Book Destroys Self-Serving Myths of Children's Homes, says Keating
The Irish Times - Saturday, January 15, 2000 by Patsy McGarry
The former government minister, Mr Justin Keating, has said the book, Suffer the Little Children, "details and then demolishes self-serving myths that have so far been offered by apologists for the system" of institutional childcare in this country.
Reviewing the "terrible and splendid" book in the current issue of the Irish Humanist magazine, he writes: "The first of these is what I call the Nazi defence. `I didn't know. None of us did'. Not true."
Department of Education files proved "starvation, ferocious physical deprivation and child sexual abuse were all documented, and were all known to those in religious authority and in the relevant government departments for many decades."
Last year Mr Keating said members of the 1973-77 government of which he was a minister had such knowledge. He apologised to victims for doing nothing and called on other members of that government to do likewise. None has to date.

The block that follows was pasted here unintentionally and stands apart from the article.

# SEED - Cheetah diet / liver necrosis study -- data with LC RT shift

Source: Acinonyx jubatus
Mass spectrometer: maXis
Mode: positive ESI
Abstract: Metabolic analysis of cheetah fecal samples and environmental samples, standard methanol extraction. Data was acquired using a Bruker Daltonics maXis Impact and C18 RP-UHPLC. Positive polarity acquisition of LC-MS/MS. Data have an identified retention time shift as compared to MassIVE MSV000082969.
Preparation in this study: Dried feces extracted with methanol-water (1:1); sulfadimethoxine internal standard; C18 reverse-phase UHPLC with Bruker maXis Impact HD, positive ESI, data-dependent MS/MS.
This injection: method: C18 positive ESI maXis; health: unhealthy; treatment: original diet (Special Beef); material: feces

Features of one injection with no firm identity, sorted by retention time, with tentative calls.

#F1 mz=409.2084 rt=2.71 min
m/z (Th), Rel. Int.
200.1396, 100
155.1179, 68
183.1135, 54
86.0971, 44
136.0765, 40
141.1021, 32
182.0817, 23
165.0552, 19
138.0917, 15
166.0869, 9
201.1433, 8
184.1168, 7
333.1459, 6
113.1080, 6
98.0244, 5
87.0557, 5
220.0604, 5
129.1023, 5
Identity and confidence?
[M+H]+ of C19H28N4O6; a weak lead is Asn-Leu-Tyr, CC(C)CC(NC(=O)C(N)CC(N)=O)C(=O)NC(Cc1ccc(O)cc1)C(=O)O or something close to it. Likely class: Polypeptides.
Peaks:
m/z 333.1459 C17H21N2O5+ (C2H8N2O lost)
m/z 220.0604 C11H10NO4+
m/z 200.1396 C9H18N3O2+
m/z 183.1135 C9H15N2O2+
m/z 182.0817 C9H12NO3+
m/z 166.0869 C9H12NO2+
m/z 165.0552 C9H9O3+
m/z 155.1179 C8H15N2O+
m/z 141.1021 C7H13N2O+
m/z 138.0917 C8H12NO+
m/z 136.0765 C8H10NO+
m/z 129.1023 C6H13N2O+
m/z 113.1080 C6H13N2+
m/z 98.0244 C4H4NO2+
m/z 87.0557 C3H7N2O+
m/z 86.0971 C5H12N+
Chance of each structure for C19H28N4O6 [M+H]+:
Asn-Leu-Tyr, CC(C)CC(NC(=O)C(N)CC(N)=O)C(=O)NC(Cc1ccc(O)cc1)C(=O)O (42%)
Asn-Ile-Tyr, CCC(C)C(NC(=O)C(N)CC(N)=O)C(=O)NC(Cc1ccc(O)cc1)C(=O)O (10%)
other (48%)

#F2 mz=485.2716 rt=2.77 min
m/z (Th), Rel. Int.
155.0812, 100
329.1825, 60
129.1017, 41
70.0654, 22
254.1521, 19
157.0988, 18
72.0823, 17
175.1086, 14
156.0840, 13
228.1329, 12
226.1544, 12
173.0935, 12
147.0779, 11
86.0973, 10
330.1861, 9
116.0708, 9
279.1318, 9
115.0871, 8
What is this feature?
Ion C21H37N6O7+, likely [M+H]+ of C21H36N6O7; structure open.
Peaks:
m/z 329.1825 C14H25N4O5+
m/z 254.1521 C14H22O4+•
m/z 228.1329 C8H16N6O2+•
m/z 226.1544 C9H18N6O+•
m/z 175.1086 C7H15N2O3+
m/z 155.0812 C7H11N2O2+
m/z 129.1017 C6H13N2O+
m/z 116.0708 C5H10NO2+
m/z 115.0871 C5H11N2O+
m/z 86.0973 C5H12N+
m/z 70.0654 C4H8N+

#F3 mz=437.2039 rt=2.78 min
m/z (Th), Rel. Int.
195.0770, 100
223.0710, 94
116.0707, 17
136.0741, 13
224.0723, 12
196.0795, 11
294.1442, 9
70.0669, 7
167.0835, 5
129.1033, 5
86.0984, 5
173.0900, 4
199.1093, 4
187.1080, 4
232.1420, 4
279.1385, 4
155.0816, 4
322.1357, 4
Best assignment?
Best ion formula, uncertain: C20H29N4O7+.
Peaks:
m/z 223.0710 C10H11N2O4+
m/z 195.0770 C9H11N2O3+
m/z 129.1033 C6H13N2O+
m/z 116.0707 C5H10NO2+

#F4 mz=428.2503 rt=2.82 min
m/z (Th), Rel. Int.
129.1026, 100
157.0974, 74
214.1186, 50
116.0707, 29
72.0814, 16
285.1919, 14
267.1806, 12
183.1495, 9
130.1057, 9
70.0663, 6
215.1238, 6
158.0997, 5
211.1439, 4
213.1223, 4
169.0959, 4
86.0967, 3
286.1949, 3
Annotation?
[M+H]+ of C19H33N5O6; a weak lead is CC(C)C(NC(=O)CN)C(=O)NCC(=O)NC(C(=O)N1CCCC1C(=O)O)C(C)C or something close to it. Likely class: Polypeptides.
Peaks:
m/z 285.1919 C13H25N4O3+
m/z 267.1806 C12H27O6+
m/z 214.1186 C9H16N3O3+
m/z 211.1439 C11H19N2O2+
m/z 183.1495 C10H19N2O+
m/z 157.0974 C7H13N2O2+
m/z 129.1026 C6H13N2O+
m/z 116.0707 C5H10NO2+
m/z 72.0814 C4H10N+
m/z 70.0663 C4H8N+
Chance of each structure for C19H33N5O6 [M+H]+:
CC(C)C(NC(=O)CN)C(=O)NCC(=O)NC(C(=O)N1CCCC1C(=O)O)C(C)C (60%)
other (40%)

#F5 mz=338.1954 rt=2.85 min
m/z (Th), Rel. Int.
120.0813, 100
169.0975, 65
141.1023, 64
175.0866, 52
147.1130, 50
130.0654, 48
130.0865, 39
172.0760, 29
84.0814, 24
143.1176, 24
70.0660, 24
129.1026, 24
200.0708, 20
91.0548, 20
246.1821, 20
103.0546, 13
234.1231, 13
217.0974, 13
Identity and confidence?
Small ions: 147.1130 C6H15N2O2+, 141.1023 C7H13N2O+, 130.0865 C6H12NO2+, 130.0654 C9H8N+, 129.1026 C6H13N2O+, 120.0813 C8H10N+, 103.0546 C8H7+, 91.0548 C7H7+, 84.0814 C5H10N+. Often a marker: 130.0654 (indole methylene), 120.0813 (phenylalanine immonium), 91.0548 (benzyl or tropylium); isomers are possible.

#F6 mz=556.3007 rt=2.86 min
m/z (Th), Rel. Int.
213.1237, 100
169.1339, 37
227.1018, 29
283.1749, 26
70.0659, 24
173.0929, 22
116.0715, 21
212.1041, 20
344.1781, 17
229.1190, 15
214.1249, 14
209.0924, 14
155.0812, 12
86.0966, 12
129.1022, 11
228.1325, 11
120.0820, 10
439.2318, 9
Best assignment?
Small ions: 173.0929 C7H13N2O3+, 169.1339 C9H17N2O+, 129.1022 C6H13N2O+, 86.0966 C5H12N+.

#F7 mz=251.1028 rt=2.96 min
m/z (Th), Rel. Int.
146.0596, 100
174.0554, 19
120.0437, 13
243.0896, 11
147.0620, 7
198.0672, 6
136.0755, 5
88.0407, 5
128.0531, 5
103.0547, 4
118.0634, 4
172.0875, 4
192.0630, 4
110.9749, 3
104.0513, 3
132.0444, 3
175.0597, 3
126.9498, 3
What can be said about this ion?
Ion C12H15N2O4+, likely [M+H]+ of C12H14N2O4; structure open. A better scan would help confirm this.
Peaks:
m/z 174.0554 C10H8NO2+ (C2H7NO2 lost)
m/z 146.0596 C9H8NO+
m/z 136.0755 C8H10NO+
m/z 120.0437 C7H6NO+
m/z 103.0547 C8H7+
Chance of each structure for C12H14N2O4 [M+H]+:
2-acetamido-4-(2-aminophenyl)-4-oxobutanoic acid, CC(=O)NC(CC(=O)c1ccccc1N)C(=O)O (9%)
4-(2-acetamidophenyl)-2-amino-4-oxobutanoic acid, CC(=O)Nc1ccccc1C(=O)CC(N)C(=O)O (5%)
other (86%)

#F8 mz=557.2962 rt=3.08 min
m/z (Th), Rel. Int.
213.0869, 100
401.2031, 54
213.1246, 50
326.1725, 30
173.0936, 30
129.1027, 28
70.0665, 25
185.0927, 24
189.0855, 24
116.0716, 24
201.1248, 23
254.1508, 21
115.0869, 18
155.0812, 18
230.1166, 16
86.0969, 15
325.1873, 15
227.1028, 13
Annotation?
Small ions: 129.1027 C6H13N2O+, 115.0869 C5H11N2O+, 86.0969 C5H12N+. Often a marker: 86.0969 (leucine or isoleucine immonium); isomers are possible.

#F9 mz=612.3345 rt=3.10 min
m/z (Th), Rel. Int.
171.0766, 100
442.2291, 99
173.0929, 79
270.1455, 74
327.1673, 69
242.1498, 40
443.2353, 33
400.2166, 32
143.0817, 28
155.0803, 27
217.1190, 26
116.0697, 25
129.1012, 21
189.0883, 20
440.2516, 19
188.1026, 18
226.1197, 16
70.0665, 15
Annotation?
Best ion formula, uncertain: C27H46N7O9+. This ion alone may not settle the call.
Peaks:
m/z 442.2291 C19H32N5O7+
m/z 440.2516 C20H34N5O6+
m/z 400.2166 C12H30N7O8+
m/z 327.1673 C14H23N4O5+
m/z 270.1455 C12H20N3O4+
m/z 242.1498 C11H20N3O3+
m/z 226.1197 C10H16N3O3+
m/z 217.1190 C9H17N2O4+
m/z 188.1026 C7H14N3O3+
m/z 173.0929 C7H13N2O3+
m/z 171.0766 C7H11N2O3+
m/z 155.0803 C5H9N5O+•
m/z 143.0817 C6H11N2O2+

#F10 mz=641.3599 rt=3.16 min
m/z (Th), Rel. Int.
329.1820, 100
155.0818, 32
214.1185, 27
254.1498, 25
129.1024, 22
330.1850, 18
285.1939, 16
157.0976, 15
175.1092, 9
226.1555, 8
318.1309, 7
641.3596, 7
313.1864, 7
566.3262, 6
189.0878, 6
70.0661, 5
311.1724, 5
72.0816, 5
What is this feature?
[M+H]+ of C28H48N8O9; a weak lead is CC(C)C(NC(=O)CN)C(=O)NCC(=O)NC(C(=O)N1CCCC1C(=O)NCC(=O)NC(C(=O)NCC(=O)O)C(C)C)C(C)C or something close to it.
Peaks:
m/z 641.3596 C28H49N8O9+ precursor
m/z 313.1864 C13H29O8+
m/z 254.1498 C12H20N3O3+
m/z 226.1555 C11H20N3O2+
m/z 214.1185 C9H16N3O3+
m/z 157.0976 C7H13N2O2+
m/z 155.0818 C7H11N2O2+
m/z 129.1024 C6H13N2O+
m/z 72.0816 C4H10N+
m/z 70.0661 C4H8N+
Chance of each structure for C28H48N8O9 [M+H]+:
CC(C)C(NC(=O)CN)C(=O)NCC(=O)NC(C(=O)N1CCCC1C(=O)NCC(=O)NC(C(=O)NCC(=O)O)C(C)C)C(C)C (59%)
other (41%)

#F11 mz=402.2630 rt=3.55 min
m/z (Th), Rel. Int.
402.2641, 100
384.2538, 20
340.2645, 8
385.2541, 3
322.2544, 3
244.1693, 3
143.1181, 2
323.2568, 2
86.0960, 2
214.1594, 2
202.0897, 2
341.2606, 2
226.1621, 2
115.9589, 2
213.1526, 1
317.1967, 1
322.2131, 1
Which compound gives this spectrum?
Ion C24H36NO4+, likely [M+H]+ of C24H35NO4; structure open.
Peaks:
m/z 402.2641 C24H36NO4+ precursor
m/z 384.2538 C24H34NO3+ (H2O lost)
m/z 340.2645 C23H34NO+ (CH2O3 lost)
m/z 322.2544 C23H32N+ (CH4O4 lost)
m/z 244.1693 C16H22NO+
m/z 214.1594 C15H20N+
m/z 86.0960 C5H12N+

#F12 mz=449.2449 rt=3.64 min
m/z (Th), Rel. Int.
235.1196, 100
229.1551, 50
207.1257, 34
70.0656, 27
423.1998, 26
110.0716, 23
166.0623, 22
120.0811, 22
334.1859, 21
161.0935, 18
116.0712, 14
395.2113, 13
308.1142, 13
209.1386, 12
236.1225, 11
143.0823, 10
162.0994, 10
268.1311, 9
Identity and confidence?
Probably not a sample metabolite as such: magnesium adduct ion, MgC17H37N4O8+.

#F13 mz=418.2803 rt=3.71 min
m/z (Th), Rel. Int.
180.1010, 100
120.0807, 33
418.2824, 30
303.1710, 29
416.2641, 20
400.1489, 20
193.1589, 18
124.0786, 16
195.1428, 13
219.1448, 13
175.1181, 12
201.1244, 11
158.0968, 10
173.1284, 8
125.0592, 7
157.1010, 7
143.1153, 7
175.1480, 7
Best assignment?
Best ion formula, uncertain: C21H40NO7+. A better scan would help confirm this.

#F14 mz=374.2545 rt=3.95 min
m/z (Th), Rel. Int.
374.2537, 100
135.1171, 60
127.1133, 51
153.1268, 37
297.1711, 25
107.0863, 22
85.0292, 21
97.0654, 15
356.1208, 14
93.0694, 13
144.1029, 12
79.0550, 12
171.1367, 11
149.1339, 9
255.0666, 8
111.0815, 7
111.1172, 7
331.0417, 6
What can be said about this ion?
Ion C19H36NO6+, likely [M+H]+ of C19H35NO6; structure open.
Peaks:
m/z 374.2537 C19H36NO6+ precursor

Mr Keating said it had demolished another myth, "that the church was doing, at very low cost and great sacrifice, what the State refused to do in caring for disadvantaged children."
He points out that in the mid-1940s the capitation grant to the schools "was about one-third of the weekly wage in those sectors of the workforce from whose families the majority of children came." The children also provided free labour to the schools, and there was other State support, he writes.
The religious orders "have been hard at work over the decades in the business of self-praise. They were sacrificing themselves for the children and were uniquely morally equipped to care for them. Another fairy tale of Ireland," he writes.
There was enough evidence, "even in gutted files", to demonise the orders, "but they must be forgiven, while what they did must never be forgotten."
It should be remembered "how desperately inadequate, morally and educationally, these nuns and brothers were. They themselves were victims of a system . . . They were and are, in a true sense of the word, pathetic."
But if the religious orders were ever "to recover their self-respect and our respect, and to learn to contribute to society, they must end their denial. The little half-hearted begrudging apologies, the closed or destroyed files, these things will not heal them," he writes.